Posts by Lab Site Editor

Fall 2014

Posted by on Oct 27, 2014 in Uncategorized | Comments Off on Fall 2014

Autumn is here, and most lab members have returned from the far ends of the earth to New Orleans for fall semester at Tulane. It was quite the summer, and things show little sign of slowing down in the fall. Since the last update, we received a grant from the National Science Foundation for work on white-shouldered fairy-wrens in Papua New Guinea, and had publications come out in Evolution, Canadian Journal of Zoology, and Journal of Tropical Ecology.

Jenny Hazlehurst spent 3 months in Manu National Park, Peru, where she and her team took measurements from over 2,000 flowers and captured 80 hummingbirds. With support from the Animal Behavior Society, she also successfully used miniaturized radio telemetry technology to track the hummingbirds – one of the first projects ever to do so.
Jenny Fall 2014 update - telemetry tag

Luke Browne was in Ecuador, collecting data on palm dispersal and demography at Bilsa Biological Station and mentoring research by Malinda Chambers, now a +1 MS student in the lab, and John Bailey Cox, a Tulane undergrad. Luke is remaining down in Ecuador through the end of the year to study forest fragments, as described below.

Sam Fall 2014 update - DSC01705
Sam Lantz wrapped up fieldwork on red-backed fairy-wrens in Australia’s Northern Territory, with support from the National Science Foundation’s ‘International Research Experience for Student’s’ (IRES) program . In the context of IRES, Sam mentored Roxy Franta, a +1 MS student in the lab, and 6 undergrads including Tulane’s own Nicole Moody and Alex Gulachenski. Sam is now back in New Orleans analyzing data, and enjoying her new dog Piper.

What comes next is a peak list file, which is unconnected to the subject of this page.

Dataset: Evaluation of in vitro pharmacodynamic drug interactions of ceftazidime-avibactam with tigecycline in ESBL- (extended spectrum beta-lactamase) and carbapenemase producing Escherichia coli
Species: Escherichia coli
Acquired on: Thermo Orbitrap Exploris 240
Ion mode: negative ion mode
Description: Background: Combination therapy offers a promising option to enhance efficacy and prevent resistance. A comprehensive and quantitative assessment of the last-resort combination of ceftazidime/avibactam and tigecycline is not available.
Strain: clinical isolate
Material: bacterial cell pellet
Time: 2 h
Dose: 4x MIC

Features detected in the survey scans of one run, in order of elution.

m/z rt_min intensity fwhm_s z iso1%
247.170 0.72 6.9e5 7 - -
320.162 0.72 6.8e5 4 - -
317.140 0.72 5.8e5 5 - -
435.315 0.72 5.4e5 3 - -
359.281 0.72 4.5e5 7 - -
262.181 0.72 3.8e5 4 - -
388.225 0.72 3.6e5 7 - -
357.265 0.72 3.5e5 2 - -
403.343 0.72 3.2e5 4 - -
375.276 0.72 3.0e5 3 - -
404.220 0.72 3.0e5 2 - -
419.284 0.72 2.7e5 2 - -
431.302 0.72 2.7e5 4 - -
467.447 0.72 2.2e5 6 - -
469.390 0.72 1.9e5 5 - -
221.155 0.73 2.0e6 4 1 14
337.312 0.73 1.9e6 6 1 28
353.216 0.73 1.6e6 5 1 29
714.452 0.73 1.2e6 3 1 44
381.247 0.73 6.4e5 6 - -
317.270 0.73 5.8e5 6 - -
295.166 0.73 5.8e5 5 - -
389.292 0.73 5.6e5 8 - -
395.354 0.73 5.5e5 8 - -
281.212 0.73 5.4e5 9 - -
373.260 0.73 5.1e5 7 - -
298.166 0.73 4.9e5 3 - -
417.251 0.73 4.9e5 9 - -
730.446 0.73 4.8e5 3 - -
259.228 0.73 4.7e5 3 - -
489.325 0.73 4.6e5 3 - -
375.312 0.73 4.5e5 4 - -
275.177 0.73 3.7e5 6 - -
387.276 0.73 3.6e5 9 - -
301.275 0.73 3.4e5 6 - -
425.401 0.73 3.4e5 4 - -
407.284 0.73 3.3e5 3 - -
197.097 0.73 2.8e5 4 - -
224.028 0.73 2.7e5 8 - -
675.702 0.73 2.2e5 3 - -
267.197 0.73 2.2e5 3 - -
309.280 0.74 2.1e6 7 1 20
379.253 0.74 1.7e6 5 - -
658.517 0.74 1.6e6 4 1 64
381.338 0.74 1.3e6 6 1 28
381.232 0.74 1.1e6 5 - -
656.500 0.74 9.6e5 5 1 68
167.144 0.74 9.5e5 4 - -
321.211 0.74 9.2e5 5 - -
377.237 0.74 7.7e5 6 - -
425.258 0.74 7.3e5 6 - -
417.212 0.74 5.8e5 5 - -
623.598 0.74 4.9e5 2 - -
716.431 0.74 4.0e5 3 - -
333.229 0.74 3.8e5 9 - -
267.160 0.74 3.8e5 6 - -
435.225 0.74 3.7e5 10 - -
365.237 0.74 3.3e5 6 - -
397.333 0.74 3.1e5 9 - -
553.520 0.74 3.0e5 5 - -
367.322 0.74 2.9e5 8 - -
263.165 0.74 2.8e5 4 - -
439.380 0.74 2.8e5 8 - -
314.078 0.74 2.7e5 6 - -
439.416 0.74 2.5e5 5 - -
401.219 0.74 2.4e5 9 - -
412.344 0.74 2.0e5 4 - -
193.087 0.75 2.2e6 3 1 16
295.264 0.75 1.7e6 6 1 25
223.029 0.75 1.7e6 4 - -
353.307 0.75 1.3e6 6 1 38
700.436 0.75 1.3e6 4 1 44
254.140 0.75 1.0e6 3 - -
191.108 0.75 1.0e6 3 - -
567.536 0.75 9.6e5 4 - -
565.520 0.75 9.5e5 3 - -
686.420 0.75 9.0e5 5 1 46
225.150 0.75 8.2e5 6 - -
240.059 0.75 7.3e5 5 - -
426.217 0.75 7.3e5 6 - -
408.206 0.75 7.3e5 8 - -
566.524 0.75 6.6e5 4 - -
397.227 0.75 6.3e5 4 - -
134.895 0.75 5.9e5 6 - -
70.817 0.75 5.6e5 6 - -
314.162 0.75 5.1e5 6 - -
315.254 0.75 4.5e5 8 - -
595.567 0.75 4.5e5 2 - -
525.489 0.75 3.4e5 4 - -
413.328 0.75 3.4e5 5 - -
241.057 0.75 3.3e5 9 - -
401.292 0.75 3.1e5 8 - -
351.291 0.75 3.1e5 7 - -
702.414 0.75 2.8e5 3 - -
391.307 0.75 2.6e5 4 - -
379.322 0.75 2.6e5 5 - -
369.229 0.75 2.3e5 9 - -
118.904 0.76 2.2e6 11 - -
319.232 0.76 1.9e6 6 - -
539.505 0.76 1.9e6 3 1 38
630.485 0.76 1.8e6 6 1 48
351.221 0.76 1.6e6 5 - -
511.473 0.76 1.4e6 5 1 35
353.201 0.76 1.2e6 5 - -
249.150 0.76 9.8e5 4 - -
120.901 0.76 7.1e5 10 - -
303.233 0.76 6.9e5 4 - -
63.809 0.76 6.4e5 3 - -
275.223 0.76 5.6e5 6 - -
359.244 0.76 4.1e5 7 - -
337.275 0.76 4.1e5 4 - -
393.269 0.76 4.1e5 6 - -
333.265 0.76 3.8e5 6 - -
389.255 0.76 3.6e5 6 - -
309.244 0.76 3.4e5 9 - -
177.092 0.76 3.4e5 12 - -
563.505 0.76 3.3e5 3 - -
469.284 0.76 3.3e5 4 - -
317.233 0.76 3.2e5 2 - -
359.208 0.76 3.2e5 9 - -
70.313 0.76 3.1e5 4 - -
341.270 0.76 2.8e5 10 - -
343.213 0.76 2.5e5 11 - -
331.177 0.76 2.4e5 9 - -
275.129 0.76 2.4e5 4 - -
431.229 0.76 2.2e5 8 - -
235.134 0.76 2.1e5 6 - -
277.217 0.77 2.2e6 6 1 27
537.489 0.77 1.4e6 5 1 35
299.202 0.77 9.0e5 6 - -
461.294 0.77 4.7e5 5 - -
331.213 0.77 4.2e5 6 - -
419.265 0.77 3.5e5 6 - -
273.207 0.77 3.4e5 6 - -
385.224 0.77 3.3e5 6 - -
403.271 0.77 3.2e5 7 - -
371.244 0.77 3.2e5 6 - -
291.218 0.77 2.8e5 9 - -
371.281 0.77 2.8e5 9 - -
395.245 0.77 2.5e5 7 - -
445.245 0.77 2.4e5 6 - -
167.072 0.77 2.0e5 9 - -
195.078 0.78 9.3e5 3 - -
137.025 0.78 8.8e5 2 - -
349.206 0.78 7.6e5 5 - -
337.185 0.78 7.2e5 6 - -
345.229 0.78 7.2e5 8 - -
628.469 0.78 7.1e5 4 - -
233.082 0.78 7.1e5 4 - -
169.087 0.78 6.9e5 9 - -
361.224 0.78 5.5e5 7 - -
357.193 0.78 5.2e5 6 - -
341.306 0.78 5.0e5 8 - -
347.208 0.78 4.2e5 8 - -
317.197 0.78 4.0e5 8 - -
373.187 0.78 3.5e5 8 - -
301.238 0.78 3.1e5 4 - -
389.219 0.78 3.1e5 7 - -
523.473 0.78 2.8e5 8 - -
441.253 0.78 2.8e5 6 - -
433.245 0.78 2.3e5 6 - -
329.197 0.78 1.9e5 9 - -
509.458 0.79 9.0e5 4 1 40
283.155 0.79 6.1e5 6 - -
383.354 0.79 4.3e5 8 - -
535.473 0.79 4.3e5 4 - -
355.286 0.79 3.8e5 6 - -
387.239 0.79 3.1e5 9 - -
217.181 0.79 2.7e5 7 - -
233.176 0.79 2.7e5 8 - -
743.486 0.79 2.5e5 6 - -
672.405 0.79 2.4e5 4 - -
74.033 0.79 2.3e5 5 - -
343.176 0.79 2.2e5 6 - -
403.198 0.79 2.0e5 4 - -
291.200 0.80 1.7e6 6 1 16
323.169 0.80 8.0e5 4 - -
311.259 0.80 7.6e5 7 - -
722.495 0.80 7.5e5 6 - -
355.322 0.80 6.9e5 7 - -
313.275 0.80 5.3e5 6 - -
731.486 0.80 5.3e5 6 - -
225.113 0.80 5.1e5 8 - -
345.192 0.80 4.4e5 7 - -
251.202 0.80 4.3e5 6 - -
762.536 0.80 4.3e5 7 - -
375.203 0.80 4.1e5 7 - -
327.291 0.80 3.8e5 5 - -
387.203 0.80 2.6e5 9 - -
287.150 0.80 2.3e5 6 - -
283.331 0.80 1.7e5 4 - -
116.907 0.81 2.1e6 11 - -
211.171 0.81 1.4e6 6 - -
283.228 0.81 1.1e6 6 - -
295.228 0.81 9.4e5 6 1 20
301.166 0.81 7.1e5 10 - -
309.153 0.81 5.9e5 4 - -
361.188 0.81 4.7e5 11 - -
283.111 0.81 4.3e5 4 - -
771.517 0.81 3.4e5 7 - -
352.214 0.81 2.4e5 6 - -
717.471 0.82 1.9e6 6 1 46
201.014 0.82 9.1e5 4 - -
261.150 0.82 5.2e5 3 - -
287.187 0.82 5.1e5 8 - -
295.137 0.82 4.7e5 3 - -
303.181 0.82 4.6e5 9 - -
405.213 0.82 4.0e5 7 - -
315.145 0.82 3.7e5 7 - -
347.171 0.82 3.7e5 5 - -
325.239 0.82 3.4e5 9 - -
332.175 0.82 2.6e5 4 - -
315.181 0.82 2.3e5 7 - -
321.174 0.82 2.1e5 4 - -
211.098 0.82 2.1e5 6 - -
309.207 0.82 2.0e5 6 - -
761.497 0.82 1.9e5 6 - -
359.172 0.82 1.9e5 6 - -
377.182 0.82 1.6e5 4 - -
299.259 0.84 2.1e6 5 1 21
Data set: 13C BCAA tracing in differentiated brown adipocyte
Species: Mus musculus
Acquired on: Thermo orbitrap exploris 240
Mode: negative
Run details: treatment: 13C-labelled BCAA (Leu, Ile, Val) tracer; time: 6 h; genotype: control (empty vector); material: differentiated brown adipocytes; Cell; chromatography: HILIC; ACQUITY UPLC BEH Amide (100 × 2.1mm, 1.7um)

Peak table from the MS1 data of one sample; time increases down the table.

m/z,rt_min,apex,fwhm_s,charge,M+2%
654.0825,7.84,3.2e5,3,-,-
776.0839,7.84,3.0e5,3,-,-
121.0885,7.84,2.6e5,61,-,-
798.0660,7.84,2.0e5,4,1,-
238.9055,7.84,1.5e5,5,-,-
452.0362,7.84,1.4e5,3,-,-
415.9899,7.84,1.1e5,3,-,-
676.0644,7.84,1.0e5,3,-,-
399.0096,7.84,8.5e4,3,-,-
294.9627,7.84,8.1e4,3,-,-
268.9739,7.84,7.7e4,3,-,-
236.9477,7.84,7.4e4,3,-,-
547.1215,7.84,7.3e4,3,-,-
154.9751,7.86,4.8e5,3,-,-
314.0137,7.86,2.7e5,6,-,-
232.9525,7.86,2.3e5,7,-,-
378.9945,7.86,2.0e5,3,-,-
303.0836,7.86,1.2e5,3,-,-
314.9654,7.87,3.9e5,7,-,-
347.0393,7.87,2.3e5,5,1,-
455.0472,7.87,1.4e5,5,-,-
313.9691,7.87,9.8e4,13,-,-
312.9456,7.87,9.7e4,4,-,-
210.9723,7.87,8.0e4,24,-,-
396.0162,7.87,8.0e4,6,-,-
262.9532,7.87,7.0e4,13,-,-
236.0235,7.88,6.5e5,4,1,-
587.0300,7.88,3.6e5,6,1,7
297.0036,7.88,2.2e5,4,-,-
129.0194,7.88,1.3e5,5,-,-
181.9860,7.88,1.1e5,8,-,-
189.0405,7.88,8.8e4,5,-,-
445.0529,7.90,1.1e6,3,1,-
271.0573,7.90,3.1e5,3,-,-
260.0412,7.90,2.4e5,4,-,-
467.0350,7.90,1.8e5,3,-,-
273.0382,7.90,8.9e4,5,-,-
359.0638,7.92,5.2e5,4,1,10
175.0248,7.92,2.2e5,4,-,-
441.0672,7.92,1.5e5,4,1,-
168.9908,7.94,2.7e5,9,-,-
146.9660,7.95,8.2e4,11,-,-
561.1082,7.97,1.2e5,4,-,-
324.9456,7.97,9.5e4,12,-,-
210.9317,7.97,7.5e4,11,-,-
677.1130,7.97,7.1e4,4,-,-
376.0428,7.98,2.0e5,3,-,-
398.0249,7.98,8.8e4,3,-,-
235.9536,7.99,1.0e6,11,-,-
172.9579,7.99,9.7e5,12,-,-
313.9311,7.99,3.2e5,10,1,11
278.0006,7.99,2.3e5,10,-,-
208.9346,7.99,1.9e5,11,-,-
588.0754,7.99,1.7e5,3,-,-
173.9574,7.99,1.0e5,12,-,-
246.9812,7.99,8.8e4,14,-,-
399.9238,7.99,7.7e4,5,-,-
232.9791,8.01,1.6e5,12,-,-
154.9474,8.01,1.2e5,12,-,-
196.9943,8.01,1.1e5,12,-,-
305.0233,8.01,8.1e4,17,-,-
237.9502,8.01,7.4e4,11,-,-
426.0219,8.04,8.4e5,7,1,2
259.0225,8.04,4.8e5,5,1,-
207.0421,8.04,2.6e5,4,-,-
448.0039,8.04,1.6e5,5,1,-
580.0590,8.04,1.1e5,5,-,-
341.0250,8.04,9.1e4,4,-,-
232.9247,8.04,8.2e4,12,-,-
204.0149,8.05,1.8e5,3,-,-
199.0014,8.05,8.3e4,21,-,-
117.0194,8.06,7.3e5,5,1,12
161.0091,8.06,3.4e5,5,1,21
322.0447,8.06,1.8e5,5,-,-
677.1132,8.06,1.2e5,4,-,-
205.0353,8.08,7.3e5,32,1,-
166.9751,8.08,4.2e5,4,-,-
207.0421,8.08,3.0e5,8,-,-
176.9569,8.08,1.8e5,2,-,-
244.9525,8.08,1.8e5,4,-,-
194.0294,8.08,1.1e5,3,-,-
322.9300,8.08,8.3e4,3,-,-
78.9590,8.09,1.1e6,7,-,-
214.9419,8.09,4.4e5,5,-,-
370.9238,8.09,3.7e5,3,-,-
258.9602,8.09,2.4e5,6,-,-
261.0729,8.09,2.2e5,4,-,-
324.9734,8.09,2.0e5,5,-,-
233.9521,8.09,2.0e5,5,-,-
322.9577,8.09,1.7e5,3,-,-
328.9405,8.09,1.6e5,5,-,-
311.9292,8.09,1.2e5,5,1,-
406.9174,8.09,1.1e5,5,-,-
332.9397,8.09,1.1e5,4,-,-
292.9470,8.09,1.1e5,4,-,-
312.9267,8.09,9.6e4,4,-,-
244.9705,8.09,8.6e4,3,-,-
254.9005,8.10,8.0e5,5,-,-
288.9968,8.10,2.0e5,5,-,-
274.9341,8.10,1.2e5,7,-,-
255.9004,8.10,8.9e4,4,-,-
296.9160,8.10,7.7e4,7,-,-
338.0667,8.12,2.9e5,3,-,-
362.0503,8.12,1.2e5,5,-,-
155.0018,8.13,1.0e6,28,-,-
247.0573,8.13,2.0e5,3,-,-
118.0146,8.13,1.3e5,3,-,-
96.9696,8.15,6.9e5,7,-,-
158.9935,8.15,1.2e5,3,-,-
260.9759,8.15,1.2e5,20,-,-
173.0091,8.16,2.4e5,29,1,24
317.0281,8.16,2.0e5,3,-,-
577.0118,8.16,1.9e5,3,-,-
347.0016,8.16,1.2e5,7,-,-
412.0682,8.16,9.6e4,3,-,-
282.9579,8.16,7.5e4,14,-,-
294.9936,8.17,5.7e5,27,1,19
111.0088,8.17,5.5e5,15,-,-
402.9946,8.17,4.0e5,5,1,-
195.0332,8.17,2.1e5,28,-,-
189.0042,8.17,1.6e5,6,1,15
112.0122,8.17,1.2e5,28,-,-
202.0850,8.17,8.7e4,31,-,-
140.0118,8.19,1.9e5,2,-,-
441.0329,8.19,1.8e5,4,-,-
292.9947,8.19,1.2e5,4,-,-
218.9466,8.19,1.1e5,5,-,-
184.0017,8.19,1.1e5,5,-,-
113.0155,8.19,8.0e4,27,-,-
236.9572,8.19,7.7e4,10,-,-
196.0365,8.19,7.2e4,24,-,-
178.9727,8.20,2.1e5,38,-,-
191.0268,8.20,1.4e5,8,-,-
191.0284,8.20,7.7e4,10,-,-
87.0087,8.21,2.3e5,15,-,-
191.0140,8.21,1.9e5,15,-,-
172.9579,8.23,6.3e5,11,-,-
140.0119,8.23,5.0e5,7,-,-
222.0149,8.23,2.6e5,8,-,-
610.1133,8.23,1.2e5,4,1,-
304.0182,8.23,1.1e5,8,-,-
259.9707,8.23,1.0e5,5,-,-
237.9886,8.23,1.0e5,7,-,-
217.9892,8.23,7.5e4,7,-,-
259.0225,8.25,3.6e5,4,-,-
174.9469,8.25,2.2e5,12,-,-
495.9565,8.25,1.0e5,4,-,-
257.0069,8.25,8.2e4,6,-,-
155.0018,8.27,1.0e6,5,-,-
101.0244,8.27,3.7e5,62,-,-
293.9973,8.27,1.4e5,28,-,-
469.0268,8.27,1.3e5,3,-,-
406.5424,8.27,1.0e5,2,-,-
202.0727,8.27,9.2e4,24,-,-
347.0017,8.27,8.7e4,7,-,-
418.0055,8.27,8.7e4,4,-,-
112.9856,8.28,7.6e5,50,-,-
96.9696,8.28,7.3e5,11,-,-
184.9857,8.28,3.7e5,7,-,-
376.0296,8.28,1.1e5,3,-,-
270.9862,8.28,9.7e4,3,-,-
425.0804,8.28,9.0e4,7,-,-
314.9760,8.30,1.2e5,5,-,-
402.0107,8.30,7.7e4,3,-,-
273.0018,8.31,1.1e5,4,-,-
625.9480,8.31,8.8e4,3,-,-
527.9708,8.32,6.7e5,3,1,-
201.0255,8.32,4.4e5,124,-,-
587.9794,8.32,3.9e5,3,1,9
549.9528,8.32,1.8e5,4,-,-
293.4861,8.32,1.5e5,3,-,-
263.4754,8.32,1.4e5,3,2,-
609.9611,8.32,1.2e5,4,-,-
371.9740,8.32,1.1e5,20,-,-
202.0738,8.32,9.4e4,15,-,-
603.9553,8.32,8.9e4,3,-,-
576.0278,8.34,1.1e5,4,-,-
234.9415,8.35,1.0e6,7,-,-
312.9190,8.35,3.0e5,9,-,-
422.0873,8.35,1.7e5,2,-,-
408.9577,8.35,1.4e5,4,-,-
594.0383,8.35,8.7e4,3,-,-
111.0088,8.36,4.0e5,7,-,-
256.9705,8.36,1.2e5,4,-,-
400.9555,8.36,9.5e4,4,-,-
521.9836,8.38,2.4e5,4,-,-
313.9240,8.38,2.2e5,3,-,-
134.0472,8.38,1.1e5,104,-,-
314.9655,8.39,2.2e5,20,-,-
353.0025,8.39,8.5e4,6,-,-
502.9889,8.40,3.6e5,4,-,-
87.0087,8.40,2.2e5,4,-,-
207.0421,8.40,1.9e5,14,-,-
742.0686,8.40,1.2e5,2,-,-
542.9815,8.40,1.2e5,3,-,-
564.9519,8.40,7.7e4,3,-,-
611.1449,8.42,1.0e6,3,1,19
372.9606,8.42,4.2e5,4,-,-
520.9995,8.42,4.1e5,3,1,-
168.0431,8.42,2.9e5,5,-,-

Brock Geary worked with Dr. Scott Walter to successfully deploy 14 GPS tracking devices on brown pelicans in the Gulf of Mexico, with support from the National Geographic Society. He is now working through the trove of data he collected. Brock has been developing a collaboration to link pelican movements to distributions of the fish they forage upon with Dr. Kevin Purcell, a new friend of the lab!

Erik Enbody conducted research on white-shouldered fairy-wrens at our study site in Papua New Guinea’s Milne Bay Province, and gathered additional data from Western, and Enga Provinces. With support from the Disney Worldwide Conservation Fund, he and Max Alliaga to helped to produce a short film on this project and worked with resident Serena Ketaloya to provide a series of training workshops and educational events for local communities.

Zoe Diaz-Martin spent time in Ecuador becoming familiar with the field site, helping Luke, and also collecting seed trap data with local resident researcher Domingo Cabrera. Zoe is now busy taking classes and settling into life in New Orleans.

After wrangling pelicans over the summer, post-doc Dr. Scott Walter is currently in Ecuador, working with Luke and our friends at FCAT. They are leading a research team consisting of local residents, university students, and PhD level researchers. The team is assessing effects of forest fragmentation on biodiversity, with focused studies of many taxa including amphibians, mammals, understory bird communities, nocturnal birds, beetles, orchid bees, bird parasites, soil bacteria, palm species diversity, and forest structure. This project is supported by US Fish & Wildlife Service, Disney Worldwide Conservation Fund, CREOi, and Conservation, Food & Health Foundation.